4. CBS: When you weren’t playing football and you were staying at home with your son, you must have felt pretty lucky. There aren’t a whole lot of dads who stay at home with their kids and get to watch them grow every day.
St. Pierre: It’s been so fun for me to be around him every day and to get to experience the little things – the little changes in him and how they grow. Mothers usually get more of that than the fathers do. I grew up and didn’t see my dad home that much. He’s an orthopedic surgeon and he was gone all the time. If I was upset, I would always go to my mom. I love my dad, but I didn’t see him as much. But with my son, I got to spend so much time with him that he would come to me as regularly as he went to his mother. It makes it all the more special. I wouldn’t trade any of that time I got to spend with him.
There were days when I put him down for a nap, and I’m just sitting there thinking how did my life go from what I did to what I’m doing now. All the good parts about it you love, but I’m used to being in the middle of action and playing NFL football. Now, I’m changing diapers and putting him down for a nap and not really having much to do. What a contrast. In all honesty, I loved being around him. It’s hard for me because I’m not around him at all now. I’ve seen him once in the past three weeks. You always want to be around him.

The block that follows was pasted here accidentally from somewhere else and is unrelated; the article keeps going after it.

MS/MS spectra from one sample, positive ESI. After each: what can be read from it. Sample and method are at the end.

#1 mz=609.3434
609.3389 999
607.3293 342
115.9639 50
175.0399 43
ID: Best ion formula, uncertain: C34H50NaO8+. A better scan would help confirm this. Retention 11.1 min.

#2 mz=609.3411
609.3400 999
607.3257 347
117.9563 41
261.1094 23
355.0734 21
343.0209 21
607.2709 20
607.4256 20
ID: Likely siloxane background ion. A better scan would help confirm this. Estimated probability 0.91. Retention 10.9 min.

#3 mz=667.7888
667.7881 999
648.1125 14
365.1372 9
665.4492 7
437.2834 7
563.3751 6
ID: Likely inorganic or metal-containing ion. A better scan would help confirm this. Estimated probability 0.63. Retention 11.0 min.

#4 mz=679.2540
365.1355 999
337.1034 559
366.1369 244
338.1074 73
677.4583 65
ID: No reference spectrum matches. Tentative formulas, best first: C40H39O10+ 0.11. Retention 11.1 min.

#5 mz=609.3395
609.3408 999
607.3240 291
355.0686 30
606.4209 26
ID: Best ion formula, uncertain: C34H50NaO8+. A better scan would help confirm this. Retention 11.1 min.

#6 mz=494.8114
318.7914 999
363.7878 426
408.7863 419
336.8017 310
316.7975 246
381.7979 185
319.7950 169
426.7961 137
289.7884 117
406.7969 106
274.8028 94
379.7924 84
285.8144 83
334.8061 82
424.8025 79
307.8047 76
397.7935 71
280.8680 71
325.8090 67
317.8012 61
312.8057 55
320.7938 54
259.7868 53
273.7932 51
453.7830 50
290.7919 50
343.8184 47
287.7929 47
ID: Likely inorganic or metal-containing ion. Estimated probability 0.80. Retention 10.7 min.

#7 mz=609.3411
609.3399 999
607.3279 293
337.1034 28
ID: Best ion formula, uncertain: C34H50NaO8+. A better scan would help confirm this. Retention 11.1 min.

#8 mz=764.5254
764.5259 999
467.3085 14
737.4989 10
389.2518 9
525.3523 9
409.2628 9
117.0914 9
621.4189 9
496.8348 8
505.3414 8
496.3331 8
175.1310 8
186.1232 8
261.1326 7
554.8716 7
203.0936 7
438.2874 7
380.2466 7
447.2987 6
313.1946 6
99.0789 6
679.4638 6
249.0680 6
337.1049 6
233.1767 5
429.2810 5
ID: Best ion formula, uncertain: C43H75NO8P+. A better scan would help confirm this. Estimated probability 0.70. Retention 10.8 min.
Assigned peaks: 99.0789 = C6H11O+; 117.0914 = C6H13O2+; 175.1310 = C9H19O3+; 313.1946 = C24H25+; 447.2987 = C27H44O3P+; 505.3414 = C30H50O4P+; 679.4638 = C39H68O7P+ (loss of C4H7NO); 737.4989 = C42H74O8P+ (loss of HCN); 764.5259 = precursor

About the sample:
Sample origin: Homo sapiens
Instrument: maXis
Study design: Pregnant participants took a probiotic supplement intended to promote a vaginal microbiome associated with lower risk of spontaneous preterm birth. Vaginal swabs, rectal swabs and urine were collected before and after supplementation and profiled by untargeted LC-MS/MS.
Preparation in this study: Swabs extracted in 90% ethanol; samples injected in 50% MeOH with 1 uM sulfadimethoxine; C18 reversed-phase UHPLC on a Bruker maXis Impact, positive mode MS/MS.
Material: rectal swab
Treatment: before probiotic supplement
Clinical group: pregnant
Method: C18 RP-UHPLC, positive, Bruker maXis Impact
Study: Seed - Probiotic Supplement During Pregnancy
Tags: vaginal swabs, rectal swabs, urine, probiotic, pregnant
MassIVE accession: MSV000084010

CBS: But at the same time, when you’re sitting at home, your career is in flux and you’re pretty much unemployed.
St. Pierre: I just kind of took it as fortunate I got to play seven years in the NFL, and financially, I’m secure for now. But at the same time, we have Bills to pay and we don’t have money coming in. I kind of had a plan in place for what I wanted to do after football, but I thought, ‘Let me get through this season. I can get working on some of the plans but I’ll work out in case somebody calls and they need a quarterback.’ It kind of worked out the way I thought it could.
Since I came in the league, I haven’t had anything given to me. I have had to work my butt off for anything I’ve gotten, which wasn’t much of anything. I was always on teams with really good quarterbacks. (Ben) Roethlisberger in Pittsburgh, (Kurt) Warner in Arizona and the year I was in Baltimore, we had Steve McNair. Everywhere I was, there was also a first-round pick on the depth chart, so your chances to get in a game are not happening. I fought my butt off to stay in the league and I showed my worth. But this year, I thought, ‘Maybe this is the end.’
5. CBS: But now that you’ve actually started a game in the NFL, would that provide a little bit of closure if you're done after this seasno?